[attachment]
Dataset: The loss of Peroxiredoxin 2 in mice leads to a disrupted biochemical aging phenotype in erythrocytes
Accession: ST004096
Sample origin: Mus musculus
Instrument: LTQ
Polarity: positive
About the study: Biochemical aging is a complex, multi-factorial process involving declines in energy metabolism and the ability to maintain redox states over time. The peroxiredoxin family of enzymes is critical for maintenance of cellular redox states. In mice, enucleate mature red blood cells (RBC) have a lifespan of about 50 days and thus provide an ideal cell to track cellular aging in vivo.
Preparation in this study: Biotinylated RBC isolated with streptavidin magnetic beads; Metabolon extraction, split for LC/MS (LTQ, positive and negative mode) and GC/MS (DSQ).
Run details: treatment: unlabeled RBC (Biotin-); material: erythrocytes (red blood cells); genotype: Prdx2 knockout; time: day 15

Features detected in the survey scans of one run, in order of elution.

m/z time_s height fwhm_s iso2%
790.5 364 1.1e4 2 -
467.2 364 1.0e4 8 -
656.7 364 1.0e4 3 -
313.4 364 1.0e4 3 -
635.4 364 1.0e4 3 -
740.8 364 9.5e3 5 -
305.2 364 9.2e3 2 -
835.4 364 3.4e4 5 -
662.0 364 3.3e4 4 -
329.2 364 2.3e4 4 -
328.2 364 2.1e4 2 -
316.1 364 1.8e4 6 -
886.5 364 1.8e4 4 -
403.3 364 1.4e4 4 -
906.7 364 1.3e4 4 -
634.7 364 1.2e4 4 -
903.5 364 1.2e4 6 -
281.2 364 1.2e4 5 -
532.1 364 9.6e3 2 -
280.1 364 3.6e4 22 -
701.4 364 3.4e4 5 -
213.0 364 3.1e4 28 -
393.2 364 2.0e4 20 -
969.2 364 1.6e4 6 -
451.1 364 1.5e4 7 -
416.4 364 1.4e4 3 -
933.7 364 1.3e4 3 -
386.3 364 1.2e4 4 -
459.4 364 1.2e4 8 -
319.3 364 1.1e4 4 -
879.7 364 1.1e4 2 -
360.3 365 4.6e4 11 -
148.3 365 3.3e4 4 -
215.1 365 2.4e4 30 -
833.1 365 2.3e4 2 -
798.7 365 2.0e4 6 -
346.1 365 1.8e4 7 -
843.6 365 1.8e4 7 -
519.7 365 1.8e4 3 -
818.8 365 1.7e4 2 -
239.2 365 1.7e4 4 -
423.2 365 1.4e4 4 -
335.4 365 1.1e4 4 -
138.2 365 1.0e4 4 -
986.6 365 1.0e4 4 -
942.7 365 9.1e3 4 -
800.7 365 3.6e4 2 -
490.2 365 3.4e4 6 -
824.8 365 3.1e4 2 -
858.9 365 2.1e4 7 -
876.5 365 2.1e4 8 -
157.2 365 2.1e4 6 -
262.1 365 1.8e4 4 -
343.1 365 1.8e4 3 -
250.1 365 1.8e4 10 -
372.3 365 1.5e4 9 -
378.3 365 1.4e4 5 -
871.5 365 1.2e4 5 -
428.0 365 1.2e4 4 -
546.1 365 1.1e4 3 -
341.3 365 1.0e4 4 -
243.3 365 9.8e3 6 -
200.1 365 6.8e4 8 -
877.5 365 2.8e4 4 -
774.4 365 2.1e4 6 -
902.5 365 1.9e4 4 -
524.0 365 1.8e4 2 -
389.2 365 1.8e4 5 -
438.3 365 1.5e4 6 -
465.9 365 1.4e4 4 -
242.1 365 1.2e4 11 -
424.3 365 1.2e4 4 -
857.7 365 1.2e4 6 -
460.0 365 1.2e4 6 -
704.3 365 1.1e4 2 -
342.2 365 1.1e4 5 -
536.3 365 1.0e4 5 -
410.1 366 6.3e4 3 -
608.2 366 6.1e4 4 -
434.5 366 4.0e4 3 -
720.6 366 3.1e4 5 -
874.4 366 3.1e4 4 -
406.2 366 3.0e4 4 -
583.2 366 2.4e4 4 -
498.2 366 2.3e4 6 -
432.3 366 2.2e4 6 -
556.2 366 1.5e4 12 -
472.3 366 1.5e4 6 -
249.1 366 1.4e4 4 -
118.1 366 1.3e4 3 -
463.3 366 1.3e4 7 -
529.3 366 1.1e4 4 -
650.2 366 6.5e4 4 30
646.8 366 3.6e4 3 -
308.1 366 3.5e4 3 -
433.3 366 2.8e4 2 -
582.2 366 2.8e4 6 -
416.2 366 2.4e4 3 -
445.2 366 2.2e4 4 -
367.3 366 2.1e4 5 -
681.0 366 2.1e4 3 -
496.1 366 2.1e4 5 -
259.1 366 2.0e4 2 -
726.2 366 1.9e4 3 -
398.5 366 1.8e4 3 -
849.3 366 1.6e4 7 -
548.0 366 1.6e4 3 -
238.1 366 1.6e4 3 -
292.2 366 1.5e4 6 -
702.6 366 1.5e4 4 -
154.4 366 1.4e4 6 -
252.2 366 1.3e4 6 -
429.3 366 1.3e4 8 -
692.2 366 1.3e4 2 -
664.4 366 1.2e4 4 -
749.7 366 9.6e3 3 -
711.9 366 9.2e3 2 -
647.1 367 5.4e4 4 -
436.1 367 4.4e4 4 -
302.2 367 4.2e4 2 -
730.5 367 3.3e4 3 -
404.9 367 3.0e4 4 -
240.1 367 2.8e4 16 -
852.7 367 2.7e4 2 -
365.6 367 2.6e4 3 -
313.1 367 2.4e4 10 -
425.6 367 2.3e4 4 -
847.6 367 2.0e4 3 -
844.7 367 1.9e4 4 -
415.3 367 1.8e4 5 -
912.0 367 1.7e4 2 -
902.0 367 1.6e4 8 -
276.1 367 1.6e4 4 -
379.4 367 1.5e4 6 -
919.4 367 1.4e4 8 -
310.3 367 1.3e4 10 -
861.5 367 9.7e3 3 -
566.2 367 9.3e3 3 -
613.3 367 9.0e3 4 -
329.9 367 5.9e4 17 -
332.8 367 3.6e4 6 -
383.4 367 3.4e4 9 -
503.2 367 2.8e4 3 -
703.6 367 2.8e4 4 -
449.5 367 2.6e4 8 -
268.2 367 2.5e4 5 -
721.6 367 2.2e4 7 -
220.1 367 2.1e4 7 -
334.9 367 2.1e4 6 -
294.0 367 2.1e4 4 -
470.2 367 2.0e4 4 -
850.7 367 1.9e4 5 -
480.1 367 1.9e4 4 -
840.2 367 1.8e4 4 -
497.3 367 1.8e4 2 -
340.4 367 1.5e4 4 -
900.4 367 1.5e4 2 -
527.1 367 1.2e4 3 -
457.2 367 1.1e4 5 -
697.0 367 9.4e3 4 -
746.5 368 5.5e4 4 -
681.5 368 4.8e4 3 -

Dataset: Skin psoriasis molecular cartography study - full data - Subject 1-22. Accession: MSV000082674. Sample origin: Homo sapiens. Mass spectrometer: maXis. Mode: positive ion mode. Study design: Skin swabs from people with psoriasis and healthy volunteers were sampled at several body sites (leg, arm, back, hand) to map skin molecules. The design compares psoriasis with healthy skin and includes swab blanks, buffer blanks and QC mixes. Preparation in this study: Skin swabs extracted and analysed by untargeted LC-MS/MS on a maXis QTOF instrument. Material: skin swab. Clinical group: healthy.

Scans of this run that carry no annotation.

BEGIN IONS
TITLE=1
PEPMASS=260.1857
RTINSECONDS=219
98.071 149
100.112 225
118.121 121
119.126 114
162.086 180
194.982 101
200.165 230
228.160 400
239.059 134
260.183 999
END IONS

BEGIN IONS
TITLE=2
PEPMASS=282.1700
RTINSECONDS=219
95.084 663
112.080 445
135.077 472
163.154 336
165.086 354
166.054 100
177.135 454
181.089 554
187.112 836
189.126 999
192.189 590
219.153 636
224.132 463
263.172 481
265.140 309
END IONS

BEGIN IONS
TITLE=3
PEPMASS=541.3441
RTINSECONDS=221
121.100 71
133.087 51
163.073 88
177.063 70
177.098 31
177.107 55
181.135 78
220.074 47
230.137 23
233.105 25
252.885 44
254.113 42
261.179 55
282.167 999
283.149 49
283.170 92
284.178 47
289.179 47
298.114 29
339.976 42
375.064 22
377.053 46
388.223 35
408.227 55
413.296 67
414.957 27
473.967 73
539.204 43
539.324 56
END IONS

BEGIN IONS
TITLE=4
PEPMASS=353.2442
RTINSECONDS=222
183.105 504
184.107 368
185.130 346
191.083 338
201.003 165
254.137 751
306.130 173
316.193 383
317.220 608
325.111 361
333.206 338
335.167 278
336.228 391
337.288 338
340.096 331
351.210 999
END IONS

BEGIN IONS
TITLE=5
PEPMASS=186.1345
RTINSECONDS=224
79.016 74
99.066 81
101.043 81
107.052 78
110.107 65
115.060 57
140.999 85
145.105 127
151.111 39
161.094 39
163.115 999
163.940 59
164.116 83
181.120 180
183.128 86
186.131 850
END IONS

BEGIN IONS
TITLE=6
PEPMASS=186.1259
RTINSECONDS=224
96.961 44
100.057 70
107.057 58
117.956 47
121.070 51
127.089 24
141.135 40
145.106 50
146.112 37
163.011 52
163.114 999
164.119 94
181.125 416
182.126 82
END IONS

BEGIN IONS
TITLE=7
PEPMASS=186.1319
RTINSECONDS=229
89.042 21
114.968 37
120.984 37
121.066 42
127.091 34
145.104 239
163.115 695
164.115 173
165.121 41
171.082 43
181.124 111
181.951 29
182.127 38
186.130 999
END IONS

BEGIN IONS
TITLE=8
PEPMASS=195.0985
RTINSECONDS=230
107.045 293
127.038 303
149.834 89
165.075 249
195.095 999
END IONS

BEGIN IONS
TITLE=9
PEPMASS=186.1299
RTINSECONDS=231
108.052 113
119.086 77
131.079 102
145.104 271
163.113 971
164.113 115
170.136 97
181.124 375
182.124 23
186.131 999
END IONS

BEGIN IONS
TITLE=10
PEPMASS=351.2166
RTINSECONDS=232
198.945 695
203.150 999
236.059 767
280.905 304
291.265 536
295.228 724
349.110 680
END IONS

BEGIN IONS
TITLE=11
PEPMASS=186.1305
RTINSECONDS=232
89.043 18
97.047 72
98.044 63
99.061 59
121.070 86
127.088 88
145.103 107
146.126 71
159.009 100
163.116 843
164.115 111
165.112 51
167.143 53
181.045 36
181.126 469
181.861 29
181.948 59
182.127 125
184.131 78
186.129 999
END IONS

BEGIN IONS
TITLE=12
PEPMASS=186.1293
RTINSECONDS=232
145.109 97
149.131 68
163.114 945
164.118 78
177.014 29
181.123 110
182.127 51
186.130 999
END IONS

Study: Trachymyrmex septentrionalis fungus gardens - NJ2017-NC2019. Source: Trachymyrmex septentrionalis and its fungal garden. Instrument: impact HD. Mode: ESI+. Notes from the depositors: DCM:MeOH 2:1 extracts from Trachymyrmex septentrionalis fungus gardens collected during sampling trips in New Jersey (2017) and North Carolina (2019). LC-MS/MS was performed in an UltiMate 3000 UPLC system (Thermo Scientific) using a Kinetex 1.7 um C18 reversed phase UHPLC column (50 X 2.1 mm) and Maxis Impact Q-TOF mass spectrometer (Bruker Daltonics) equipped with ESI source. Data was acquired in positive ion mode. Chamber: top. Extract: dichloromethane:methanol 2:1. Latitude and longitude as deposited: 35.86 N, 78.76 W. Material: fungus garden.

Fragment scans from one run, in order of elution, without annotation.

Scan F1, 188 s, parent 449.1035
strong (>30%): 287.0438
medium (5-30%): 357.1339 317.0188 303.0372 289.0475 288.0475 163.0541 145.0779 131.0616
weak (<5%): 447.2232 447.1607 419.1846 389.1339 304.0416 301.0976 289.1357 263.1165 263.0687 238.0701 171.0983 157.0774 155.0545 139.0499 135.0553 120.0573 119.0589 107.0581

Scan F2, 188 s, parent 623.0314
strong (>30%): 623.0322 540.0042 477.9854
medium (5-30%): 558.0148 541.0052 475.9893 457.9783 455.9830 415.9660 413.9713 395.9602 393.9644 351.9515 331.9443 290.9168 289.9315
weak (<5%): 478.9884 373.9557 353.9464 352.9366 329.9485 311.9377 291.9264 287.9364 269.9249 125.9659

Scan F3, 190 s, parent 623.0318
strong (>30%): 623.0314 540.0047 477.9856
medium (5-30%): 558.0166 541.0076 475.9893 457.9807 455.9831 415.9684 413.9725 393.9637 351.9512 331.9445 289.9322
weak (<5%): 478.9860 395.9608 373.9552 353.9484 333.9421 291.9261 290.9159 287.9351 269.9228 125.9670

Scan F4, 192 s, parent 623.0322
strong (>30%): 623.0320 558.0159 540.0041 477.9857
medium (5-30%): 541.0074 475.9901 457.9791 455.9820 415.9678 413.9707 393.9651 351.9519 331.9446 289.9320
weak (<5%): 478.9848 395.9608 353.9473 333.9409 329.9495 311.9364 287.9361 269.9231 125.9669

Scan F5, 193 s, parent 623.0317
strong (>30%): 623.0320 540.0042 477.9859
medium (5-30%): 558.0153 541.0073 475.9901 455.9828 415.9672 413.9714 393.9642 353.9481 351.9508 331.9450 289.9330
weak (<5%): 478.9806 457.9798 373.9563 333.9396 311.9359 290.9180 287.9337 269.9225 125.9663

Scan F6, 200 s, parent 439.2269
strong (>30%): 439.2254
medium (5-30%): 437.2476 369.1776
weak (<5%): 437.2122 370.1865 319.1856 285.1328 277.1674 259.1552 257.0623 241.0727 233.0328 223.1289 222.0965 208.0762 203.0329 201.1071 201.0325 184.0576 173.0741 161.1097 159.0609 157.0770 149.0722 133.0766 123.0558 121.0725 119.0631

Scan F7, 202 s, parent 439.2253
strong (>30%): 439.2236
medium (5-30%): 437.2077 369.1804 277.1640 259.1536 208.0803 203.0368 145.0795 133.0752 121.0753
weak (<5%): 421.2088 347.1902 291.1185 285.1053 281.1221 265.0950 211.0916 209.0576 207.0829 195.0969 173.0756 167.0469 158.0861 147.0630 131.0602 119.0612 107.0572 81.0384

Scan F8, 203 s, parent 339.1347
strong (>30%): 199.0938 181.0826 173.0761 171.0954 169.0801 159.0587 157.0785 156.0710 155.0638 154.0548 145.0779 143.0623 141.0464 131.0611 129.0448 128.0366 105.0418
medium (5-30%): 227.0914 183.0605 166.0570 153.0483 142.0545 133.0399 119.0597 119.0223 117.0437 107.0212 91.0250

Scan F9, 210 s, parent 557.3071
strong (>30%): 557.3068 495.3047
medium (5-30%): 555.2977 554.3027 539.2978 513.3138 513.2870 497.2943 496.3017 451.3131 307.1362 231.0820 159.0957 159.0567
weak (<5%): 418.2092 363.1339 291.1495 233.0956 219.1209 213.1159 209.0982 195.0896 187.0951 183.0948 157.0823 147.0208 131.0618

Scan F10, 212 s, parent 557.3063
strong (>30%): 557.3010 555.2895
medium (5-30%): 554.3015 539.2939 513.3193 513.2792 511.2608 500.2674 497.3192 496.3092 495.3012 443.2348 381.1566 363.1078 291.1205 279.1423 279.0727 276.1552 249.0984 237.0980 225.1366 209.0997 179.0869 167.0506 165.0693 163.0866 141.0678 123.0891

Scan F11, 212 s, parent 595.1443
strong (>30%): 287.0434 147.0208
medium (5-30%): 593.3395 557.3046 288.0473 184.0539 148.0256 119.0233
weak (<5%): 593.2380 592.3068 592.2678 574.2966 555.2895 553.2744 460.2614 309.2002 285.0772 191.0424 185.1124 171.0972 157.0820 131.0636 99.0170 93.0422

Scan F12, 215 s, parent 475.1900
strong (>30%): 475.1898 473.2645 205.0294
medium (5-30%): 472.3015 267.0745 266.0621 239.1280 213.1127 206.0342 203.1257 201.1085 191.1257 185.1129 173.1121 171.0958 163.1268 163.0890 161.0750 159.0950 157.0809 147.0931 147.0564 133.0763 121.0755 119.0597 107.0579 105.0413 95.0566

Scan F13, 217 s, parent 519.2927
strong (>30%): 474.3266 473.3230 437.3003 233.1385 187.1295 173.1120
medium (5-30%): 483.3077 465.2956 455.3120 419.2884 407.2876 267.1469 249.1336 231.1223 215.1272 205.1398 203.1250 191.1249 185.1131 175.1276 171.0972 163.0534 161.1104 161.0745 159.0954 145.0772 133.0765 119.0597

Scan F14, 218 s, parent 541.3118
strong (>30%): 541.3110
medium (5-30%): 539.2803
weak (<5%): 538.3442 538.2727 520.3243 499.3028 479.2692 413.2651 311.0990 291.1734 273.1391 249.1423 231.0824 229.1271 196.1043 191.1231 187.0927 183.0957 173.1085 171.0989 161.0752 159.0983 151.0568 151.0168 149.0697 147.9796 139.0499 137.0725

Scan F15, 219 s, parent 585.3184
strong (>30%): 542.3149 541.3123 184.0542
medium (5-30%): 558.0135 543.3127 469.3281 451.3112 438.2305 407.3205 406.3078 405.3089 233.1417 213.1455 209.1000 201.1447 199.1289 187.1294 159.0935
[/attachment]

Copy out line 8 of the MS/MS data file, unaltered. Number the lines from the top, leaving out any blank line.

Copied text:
Run details: treatment: unlabeled RBC (Biotin-); material: erythrocytes (red blood cells); genotype: Prdx2 knockout; time: day 15